The Herxheimer reactions experienced by Lyme patients are usually transient, but they can be very uncomfortable. For some Lyme patients, the Herxheimer reaction is longer; it may go on for a couple of weeks or more. So, while it’s short-lived, for some it can be longer for others. So this is why it’s really crucial that we have tools on board for helping our bodies detoxify and reduce inflammation during a Herxheimer reaction. And then Lyme disease flare-ups can also be caused by factors other than your Lyme treatment itself. And I just discussed a few potential reasons for that ranging from psychological stress to lack of sleep, to hormonal fluctuations.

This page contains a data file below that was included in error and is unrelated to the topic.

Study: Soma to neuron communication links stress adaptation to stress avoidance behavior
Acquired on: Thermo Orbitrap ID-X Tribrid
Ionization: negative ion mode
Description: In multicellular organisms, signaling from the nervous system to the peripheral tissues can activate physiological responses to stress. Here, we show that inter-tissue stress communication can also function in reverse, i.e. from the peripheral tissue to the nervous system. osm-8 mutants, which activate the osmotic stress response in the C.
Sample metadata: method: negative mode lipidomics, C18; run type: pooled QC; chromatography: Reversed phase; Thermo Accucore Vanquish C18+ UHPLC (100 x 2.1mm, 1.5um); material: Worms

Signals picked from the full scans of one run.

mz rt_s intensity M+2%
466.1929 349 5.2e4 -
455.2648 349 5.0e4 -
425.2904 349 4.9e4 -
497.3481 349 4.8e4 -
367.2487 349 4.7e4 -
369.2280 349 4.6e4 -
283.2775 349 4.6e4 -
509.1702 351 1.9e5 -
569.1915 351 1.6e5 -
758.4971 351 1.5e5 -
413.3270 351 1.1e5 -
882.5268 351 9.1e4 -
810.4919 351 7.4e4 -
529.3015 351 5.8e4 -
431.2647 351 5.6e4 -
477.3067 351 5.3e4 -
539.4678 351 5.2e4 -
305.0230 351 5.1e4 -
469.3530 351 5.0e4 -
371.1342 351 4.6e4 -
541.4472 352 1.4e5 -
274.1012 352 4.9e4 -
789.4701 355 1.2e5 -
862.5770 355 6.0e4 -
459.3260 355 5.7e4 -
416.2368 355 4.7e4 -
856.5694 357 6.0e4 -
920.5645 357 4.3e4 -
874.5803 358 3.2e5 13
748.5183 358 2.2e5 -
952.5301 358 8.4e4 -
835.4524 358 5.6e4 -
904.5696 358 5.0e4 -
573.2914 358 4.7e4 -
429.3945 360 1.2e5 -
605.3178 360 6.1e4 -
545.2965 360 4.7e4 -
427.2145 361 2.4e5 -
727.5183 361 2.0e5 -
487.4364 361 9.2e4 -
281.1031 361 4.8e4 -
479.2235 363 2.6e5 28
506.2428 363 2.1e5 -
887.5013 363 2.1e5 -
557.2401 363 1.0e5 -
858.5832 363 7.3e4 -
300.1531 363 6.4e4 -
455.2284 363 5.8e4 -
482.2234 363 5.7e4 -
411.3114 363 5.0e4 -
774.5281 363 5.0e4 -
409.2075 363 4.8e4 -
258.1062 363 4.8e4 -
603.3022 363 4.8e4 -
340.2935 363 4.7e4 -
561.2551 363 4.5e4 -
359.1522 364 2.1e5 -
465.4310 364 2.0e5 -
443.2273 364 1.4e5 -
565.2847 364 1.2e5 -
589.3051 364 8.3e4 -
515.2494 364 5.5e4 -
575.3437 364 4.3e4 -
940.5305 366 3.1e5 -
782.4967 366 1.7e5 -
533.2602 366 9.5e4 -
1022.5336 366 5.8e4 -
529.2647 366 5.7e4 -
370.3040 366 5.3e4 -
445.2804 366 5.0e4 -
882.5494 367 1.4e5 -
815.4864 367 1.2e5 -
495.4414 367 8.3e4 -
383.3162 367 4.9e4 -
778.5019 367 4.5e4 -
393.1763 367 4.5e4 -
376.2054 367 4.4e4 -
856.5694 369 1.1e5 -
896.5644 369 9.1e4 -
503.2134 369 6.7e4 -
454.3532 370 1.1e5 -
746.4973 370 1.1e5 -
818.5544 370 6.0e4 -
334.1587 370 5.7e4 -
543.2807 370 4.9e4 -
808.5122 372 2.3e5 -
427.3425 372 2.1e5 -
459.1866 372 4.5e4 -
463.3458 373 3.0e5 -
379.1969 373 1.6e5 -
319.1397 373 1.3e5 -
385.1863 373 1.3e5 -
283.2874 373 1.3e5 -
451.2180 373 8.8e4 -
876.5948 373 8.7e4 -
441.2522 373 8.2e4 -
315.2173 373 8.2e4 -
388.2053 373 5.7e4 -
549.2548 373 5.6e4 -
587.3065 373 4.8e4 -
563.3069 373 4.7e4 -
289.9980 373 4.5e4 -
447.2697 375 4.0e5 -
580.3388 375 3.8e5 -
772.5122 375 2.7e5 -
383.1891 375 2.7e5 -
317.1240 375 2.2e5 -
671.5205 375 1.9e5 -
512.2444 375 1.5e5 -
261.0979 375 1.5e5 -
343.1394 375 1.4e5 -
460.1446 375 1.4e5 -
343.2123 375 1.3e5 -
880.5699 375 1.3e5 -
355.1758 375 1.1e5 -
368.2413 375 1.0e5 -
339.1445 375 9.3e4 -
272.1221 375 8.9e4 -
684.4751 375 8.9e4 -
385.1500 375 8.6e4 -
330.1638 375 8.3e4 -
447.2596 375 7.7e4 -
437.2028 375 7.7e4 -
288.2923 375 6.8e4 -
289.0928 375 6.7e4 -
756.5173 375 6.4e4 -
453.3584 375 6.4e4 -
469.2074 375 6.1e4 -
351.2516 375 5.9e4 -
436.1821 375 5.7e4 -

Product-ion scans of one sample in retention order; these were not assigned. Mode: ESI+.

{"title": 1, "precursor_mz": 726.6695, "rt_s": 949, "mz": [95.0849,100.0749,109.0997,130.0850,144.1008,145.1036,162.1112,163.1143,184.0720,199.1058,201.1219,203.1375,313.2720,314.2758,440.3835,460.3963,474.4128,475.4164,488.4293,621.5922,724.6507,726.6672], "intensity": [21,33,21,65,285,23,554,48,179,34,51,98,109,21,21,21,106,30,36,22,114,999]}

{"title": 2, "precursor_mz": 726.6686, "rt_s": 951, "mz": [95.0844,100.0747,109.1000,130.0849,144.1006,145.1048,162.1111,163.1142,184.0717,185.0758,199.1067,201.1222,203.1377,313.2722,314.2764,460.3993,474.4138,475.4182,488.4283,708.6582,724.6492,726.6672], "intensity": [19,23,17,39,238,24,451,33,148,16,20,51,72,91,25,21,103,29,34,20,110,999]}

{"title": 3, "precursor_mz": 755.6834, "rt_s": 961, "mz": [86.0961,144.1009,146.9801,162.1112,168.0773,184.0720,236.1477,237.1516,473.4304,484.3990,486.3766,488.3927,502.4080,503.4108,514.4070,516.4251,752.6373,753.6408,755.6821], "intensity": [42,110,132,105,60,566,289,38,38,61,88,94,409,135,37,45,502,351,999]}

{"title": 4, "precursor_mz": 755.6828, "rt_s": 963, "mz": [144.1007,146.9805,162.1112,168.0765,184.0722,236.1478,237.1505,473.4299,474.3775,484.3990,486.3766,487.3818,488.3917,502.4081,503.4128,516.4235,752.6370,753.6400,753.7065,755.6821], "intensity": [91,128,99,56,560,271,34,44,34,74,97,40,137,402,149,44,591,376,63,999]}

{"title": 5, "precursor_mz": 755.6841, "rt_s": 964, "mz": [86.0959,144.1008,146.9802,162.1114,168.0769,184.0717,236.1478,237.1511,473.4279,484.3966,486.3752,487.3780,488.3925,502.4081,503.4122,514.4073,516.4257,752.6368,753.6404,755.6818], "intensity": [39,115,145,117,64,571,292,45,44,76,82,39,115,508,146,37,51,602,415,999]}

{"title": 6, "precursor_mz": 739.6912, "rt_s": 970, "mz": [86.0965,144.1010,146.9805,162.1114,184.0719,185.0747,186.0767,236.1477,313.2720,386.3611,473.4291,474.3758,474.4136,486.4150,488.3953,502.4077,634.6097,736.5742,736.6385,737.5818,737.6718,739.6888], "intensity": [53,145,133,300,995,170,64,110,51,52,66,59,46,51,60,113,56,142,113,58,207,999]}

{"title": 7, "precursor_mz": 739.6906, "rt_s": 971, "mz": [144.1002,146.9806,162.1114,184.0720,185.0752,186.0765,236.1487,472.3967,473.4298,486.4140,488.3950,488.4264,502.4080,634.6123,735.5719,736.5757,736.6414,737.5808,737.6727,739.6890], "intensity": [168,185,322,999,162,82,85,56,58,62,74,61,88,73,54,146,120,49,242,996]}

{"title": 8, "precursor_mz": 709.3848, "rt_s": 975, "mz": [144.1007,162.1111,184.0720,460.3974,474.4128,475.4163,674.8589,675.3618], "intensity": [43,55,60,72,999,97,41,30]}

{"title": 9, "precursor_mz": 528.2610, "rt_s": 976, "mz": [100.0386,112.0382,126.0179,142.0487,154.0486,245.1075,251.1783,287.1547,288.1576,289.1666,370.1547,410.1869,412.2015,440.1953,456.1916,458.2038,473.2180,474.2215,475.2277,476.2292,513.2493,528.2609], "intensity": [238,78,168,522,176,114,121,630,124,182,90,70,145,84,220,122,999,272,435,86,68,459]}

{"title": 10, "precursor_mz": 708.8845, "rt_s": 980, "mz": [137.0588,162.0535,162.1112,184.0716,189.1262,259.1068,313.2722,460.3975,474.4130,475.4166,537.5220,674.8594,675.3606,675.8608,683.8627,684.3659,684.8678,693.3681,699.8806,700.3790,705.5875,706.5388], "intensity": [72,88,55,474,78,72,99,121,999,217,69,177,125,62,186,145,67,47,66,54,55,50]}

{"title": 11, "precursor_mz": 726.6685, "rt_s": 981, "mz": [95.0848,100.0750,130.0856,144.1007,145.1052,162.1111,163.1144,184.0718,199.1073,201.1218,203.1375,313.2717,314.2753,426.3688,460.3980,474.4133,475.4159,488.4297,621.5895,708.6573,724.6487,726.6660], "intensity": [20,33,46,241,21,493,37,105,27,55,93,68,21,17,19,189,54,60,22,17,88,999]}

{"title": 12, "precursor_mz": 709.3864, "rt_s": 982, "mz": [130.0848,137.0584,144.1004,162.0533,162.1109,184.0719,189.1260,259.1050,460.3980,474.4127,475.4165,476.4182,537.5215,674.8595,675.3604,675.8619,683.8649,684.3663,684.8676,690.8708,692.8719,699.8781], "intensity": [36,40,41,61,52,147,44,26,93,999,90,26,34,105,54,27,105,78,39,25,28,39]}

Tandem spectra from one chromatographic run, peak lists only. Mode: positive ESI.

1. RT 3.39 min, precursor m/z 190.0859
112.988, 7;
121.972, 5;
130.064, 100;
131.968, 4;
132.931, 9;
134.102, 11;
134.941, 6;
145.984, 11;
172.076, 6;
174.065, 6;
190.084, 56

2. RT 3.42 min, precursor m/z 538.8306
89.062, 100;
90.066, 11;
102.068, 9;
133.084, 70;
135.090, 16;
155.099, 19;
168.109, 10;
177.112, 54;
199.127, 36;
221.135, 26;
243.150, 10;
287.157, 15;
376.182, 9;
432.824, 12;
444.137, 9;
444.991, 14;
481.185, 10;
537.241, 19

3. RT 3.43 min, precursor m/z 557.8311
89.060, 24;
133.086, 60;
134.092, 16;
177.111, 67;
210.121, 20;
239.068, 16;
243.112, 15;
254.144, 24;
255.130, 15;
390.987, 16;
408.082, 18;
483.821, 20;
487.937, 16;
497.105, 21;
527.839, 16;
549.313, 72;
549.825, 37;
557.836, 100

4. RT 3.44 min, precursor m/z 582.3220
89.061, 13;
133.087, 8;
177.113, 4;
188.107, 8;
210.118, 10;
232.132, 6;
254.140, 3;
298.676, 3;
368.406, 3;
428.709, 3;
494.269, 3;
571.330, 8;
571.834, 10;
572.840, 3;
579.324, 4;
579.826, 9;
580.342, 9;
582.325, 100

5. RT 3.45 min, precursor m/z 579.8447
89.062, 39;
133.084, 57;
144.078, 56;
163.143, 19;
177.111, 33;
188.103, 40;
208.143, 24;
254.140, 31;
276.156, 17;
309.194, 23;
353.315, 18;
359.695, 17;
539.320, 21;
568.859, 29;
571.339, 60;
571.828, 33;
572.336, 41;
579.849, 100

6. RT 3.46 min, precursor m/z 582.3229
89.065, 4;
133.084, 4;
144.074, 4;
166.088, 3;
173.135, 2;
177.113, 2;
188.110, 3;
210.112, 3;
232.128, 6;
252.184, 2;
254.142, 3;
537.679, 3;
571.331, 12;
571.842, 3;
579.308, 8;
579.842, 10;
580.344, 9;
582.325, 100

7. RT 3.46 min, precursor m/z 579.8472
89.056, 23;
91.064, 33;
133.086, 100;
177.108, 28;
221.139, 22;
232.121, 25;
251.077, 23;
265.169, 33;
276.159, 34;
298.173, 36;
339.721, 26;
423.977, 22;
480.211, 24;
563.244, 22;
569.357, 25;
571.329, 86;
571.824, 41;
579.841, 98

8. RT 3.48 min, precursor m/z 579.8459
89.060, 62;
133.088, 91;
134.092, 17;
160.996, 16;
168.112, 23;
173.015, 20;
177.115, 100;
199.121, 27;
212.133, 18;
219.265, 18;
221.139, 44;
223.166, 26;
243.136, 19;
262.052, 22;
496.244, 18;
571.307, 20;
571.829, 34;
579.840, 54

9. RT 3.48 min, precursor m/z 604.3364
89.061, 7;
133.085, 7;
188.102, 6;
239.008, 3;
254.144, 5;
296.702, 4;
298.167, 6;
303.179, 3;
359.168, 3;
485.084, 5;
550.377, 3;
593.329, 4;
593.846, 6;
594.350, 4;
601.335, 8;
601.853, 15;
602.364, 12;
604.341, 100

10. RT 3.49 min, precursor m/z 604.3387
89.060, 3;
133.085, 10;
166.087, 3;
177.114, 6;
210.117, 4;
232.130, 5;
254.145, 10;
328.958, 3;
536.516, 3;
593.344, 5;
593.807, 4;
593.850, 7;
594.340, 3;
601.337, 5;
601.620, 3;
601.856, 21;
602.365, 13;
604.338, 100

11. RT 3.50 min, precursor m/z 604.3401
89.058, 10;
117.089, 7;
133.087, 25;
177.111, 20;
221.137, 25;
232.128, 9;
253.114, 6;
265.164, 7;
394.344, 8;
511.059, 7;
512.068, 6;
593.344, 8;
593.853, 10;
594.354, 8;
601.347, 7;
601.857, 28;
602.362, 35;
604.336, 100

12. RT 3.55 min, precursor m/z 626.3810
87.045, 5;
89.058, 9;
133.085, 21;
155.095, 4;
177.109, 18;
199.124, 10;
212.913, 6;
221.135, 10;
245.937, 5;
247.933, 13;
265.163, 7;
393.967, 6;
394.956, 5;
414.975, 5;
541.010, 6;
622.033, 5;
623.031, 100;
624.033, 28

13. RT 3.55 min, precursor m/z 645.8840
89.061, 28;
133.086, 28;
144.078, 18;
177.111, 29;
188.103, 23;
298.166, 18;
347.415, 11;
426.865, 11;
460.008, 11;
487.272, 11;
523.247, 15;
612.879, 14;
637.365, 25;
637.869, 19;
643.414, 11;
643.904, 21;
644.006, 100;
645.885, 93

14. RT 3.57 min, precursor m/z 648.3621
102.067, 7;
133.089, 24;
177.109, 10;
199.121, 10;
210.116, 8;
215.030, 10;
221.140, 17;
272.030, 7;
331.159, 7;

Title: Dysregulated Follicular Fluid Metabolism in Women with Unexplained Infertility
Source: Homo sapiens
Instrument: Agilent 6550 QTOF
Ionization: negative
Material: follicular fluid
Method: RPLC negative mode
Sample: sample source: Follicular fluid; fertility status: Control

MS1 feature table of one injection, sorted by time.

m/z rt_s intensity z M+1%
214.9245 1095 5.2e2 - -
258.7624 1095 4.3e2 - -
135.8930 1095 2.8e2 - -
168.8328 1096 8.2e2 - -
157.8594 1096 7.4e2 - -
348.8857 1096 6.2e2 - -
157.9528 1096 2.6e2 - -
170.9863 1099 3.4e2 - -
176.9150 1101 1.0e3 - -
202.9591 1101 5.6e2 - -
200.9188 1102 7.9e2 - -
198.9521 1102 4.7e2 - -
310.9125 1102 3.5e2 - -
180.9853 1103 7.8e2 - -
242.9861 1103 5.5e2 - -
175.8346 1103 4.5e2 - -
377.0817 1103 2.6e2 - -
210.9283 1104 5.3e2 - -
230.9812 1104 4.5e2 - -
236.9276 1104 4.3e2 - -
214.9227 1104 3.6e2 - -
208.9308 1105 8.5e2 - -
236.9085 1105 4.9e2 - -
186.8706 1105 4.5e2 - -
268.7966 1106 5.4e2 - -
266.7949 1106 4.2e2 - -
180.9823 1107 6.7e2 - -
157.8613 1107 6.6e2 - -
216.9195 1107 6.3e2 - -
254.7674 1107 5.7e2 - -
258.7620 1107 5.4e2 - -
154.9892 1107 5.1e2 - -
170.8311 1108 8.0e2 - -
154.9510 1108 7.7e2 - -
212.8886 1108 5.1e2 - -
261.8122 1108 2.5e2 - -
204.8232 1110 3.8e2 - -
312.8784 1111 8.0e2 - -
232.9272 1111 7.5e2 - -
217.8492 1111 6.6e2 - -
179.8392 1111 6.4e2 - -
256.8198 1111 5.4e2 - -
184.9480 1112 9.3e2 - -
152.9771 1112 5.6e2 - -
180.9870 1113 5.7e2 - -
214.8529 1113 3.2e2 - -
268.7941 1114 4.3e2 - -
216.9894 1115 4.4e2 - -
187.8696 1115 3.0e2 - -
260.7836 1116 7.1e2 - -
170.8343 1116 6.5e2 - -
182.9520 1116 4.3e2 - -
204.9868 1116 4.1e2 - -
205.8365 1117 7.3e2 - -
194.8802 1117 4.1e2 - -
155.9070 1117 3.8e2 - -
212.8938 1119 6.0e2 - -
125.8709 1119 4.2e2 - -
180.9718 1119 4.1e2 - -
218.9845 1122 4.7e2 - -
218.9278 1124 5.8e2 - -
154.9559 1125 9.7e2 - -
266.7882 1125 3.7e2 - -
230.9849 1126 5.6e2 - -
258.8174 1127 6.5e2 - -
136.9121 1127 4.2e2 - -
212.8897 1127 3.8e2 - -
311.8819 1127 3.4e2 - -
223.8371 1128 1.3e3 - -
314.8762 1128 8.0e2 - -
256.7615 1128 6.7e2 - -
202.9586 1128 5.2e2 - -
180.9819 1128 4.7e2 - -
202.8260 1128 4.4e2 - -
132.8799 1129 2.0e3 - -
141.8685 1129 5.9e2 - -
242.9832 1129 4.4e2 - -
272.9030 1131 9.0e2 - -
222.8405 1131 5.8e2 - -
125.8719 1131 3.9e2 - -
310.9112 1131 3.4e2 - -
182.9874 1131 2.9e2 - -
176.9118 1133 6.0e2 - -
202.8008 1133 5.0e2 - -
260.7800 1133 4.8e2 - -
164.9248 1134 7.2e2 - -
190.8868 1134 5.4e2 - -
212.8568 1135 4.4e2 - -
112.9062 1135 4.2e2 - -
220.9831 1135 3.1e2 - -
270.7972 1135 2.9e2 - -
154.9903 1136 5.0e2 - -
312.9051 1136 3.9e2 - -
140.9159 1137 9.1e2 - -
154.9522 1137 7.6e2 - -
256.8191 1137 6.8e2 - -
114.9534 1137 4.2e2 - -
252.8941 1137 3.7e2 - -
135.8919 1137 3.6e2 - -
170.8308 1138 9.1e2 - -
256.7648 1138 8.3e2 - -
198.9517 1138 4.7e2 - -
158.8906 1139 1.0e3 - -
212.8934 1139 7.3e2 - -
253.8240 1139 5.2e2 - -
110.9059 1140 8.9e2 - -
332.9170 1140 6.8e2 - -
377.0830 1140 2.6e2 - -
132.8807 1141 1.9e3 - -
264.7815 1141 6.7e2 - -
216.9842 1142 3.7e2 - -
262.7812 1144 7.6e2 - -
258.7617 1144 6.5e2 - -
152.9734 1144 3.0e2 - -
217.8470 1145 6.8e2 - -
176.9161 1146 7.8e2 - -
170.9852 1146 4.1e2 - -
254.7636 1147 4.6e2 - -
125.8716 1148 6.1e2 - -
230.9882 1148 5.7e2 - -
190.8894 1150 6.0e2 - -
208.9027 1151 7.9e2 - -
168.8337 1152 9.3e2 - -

A little insight into my journey here – personally, I’ve dealt with Herxheimer reactions caused both by line treatment itself and triggered by stress. And in fact, I used to be highly reactive to basically anything that I tried to take to address Lyme, whether it was an antibiotic or herbs, IV treatments, or sauna therapy. So, I’ve been there myself. So physical reactions to treatments were common for me. But stress has also always been an important potential trigger for lying flare ups in my body. A number of years ago, when I was still completing my undergraduate education and really still struggling with Lyme disease. At the same time, I had this really consistent pattern where at the end of every semester of college, I would have a major Lyme flare-up where my brain fog would get really bad, fatigue would become debilitating. I couldn’t read more than a few sentences in a textbook before I forgot what I had just read. And I think it occurred because of the buildup of psychological stress, you know, related to studying really hard and working really hard over the course of a college semester. And that would tend to blow up on me at the end of each semester. And then more recently to provide another example of a prominent factor that could potentially trigger a Lyme flare-up would be COVID infections. So back in September of 2022, I did catch COVID. And while I recovered from it fairly quickly, just in time to go on my honeymoon, actually, it did rev up some of the symptoms that I attribute to Lyme disease and other tick-borne illnesses that I have had to manage since then. So that’s another potential trigger. I have noticed that a lot of Lyme patients go into treatment with the perspective that having these Herxheimer or die-off reactions is inevitable. And while I think it’s good to be prepared for a potential die-off reaction, I would say it’s not inevitable and also going into treatment with that mindset may set you up for more significant negative reactions potentially. If you follow my work at all, you know that one of my major perspectives I take that I think is different from some other Lyme literate providers is that I think you should be able to live your life as fully as possible and feel your best, even while you’re going through Lyme disease treatment. So my perspective is you should be able to manage Herxheimer or die-off reactions during your Lyme treatment as well as you possibly can so that you can feel your best and function your best while you’re going through treatment and not have to wait until some ill-defined date in the future where your treatment will be done.